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By Shazre Quamber-Hill (Director of Strategy & Impact, Resilience First) and Amy Bailey (Director of Climate Resilience and Sustainability, Center for Climate and Energy Solutions)

September 18, 2023: The bustling energy of New York City gearing up for Climate Week, the UN General Assembly and the Climate Ambition Summit set the backdrop for a candid discussion between senior sustainability and strategy leaders representing 18 diverse businesses and organisations from various sectors, on the pressing need for businesses to embrace resilience and adaptation in the face of a changing climate.

The private roundtable and lunch, jointly hosted by Resilience First, the Center for Climate and Energy Solutions (C2ES) and Resilience Rising, explored the leadership role businesses can and should play in catalysing the systems-wide transformations necessary to enhance their – and society’s- resilience to the physical impacts of climate change.

There was a general agreement that the urgency for businesses to engage in resilience and adaptation efforts is more apparent than ever. With the realisation of a 1.5° and beyond world, the private sector is awakening to its role in addressing climate change. However, fully realising this role can be challenging for a number of reasons. These were explored in some detail, along with the challenges and opportunities for businesses to demonstrate leadership, over the course of the 2-hour discussion. Below we share some key takeaways:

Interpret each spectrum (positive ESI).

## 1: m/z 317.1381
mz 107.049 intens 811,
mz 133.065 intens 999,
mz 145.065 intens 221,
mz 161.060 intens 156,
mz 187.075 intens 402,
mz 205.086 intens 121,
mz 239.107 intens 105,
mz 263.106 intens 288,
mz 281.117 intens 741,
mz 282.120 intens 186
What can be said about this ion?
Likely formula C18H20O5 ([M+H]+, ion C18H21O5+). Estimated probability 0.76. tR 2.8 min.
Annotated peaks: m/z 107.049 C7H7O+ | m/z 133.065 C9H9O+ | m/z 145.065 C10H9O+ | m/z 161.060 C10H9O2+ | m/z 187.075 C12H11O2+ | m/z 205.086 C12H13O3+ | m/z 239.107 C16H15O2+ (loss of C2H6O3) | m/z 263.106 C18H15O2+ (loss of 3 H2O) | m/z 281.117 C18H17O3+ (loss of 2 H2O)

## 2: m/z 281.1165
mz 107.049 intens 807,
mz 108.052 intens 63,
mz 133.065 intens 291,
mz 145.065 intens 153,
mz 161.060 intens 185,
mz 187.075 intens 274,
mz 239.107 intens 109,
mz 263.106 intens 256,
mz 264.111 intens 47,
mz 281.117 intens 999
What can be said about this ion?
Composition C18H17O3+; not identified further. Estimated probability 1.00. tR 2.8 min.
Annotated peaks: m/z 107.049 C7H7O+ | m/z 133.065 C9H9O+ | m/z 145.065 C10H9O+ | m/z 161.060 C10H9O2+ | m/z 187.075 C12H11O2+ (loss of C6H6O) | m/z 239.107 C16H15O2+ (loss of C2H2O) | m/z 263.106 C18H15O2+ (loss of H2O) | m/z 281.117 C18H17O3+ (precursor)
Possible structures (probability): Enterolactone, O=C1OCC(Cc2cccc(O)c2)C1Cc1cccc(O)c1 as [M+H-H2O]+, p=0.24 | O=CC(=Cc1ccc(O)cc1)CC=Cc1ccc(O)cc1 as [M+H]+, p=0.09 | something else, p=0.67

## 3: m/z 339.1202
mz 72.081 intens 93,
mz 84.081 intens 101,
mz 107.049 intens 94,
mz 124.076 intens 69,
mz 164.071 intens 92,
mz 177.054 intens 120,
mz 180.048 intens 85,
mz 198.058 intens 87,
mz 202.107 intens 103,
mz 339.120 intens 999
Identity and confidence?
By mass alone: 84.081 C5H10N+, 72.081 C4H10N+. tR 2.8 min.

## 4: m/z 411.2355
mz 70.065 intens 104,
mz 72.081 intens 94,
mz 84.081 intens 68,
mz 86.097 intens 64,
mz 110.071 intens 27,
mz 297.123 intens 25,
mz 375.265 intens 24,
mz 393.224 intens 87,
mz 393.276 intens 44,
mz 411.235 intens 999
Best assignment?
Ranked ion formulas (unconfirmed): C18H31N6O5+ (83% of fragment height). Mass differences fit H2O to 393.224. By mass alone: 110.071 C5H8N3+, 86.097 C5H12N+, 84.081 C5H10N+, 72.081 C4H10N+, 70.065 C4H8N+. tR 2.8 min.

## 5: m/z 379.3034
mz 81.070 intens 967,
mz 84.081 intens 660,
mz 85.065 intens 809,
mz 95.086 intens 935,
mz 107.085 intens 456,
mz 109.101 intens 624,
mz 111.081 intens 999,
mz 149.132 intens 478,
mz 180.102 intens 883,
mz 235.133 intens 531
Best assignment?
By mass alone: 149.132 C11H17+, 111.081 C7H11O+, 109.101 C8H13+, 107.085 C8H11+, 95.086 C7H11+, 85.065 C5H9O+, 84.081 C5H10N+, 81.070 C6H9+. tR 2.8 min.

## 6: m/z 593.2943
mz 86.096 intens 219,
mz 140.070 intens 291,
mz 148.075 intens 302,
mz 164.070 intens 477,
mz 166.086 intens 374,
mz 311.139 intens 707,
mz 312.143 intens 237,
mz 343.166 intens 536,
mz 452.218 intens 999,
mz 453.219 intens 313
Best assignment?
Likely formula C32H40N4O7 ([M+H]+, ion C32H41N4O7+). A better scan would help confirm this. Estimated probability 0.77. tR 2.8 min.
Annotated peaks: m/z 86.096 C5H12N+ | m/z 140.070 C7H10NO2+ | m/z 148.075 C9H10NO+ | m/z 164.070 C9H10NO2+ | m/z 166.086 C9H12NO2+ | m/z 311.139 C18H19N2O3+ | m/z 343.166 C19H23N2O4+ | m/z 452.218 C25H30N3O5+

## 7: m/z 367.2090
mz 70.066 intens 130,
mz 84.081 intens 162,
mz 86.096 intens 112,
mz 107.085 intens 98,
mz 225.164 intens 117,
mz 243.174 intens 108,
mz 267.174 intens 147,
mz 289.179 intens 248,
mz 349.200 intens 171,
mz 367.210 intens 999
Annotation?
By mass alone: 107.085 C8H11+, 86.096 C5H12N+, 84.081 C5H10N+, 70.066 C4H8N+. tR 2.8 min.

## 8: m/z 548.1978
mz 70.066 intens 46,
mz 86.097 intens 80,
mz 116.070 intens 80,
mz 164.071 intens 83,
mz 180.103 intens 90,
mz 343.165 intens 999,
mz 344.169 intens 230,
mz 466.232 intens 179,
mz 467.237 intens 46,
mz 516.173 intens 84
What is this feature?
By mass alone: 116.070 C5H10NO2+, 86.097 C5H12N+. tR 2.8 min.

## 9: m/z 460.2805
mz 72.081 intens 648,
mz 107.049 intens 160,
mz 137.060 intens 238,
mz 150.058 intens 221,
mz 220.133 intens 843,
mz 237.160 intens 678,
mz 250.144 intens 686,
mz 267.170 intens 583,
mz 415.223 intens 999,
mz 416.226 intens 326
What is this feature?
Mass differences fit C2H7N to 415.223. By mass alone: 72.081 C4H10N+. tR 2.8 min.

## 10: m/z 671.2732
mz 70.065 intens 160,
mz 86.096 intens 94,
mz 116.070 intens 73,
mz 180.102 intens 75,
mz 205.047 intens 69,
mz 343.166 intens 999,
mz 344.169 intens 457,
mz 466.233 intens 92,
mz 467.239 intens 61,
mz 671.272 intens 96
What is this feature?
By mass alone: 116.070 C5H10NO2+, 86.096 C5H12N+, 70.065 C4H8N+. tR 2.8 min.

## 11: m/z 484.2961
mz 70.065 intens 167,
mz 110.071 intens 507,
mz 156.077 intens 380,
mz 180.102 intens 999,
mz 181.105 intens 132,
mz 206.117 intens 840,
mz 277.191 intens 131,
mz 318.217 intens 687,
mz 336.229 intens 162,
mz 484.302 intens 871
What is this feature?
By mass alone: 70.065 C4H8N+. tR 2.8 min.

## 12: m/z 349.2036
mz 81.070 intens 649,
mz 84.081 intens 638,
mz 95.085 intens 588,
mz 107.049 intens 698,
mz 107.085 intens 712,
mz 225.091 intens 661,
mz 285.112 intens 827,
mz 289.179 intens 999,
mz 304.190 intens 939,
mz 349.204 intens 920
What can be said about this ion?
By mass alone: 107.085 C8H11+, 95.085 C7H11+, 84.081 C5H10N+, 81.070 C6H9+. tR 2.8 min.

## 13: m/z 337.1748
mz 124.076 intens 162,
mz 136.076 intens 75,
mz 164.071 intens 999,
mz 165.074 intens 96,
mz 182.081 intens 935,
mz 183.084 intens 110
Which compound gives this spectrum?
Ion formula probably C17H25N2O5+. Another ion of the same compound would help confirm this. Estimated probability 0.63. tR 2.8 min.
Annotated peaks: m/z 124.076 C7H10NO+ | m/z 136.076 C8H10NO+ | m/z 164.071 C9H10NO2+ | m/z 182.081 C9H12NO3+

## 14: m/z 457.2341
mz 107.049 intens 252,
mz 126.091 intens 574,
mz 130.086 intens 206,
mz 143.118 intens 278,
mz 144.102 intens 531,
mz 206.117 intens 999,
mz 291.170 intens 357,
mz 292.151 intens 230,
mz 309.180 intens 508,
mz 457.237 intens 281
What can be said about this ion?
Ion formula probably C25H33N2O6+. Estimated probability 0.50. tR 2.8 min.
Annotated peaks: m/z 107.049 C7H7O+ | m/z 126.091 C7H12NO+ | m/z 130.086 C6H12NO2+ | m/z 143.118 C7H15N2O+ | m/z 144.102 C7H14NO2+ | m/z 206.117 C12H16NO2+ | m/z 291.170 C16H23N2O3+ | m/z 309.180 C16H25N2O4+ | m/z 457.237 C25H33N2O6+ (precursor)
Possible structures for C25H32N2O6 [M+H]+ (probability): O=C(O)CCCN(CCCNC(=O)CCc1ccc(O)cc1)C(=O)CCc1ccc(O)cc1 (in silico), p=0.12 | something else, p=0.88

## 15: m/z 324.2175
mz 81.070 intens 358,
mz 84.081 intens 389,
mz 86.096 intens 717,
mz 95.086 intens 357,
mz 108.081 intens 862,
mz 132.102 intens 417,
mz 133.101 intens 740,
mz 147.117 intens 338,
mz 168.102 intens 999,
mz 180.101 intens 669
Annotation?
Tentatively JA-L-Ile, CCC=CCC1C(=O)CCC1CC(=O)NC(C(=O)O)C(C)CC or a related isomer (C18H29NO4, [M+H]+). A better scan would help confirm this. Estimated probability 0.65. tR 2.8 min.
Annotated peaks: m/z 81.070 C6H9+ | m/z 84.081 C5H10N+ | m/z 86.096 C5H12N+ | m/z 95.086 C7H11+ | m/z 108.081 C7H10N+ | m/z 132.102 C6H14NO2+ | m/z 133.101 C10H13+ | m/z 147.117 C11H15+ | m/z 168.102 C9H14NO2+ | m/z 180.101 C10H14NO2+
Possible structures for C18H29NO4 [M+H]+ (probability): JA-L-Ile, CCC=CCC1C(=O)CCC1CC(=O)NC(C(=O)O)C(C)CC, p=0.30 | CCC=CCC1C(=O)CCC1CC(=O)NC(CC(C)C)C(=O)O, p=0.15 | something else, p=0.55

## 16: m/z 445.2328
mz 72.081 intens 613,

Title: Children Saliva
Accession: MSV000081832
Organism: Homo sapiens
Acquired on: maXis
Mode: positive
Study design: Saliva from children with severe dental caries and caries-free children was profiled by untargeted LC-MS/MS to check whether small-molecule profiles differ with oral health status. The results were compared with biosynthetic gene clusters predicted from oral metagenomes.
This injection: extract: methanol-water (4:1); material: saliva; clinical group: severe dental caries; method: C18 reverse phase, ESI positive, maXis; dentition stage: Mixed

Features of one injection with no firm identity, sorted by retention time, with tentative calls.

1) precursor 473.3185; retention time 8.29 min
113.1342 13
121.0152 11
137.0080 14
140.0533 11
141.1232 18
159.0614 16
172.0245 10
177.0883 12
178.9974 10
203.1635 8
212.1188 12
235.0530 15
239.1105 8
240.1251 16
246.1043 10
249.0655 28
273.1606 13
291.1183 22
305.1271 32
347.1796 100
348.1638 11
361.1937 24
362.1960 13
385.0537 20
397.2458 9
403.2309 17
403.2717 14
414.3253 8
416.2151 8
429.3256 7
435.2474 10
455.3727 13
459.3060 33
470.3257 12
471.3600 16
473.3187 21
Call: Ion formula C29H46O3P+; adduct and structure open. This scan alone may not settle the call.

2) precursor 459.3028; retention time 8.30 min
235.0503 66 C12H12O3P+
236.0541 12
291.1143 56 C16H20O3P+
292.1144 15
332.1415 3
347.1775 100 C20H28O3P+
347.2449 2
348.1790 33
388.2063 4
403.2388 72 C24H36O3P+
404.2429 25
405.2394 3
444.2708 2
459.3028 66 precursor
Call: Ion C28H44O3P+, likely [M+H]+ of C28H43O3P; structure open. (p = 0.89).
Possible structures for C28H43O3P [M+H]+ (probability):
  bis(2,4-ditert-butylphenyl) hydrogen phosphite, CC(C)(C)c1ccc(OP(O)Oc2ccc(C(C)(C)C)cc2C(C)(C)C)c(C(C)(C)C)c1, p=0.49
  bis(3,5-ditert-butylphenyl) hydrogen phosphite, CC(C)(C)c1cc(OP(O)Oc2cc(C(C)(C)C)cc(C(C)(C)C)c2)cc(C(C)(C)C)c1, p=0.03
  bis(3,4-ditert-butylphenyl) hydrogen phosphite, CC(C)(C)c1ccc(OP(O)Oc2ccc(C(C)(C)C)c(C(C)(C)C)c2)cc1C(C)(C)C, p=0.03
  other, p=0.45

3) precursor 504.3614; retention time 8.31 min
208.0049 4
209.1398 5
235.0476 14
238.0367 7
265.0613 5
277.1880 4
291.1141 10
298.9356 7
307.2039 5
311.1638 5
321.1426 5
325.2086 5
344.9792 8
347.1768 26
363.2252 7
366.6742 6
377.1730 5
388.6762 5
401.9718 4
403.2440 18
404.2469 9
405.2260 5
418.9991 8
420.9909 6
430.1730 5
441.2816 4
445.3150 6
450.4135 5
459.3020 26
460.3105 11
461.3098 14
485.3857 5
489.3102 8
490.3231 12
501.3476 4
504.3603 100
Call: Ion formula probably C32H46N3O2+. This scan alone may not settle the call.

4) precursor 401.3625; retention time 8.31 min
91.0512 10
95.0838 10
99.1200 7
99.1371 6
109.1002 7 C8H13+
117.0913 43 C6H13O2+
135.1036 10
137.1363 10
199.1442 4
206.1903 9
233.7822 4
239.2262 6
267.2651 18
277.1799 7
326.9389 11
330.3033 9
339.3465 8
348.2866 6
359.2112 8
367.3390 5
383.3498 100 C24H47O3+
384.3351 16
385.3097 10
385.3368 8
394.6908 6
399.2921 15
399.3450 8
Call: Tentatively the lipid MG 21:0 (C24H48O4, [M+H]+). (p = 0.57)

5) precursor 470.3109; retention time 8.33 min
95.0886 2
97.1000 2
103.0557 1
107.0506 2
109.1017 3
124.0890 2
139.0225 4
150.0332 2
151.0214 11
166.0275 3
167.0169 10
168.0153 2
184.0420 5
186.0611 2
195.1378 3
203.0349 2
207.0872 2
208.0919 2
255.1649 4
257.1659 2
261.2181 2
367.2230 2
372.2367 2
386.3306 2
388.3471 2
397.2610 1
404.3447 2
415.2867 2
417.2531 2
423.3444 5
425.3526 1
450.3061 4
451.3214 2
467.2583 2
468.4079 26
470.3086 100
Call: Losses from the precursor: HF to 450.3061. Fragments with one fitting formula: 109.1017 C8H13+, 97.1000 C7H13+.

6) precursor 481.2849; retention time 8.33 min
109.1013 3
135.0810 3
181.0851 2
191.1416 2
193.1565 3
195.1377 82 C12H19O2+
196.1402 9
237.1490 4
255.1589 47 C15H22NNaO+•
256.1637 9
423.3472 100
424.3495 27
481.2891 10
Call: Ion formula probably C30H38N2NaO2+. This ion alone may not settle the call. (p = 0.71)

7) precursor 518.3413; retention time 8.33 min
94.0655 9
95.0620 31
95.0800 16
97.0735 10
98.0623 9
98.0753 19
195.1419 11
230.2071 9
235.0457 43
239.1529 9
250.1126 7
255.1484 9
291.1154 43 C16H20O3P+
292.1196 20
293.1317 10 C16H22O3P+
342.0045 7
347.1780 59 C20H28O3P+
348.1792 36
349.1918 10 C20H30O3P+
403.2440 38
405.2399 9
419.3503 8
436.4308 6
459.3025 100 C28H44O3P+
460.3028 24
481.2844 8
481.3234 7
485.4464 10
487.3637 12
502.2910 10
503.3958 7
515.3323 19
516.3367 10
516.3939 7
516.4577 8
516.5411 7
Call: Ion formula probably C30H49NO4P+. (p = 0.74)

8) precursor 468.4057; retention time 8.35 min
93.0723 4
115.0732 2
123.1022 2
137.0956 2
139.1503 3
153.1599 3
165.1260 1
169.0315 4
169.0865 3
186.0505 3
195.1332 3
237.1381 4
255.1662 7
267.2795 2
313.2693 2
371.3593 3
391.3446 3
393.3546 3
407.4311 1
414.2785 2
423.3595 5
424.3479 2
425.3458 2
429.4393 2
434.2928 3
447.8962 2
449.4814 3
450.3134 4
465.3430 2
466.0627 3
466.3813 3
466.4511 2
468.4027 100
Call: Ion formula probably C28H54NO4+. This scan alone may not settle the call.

1. Understanding Risks and Opportunities

Many private sector companies have not yet fully appreciated the risks and opportunities presented by physical climate impacts. Misalignment between actual and perceived risks mean key decision-makers, particularly those at the board level, are not yet adequately prioritising planning for climate impacts. Resilience and adaptation represent untapped opportunities within companies and across the marketplace. To accelerate action, a framework with specific targets and a focus on educating senior leadership is essential.

2. Varied Approaches Across Sectors

Not all sectors face the same challenges when it comes to resilience building. While the process may be relatively straightforward for some, others grapple with critical issues in supply chains and infrastructure. Inconsistent data and limited forward-looking climate models complicate decision-making processes. This underscores the need for sector-specific strategies.

3. Highlighting Interdependencies

Companies’ physical risks can highlight their interdependencies with broader systems and networks. Investing in the resilience of supply chains and local communities can bring substantial benefits, even if measuring the return on investment is less than straightforward. The cost of inaction may ultimately exceed the cost of early investment.

4. Motivations and challenges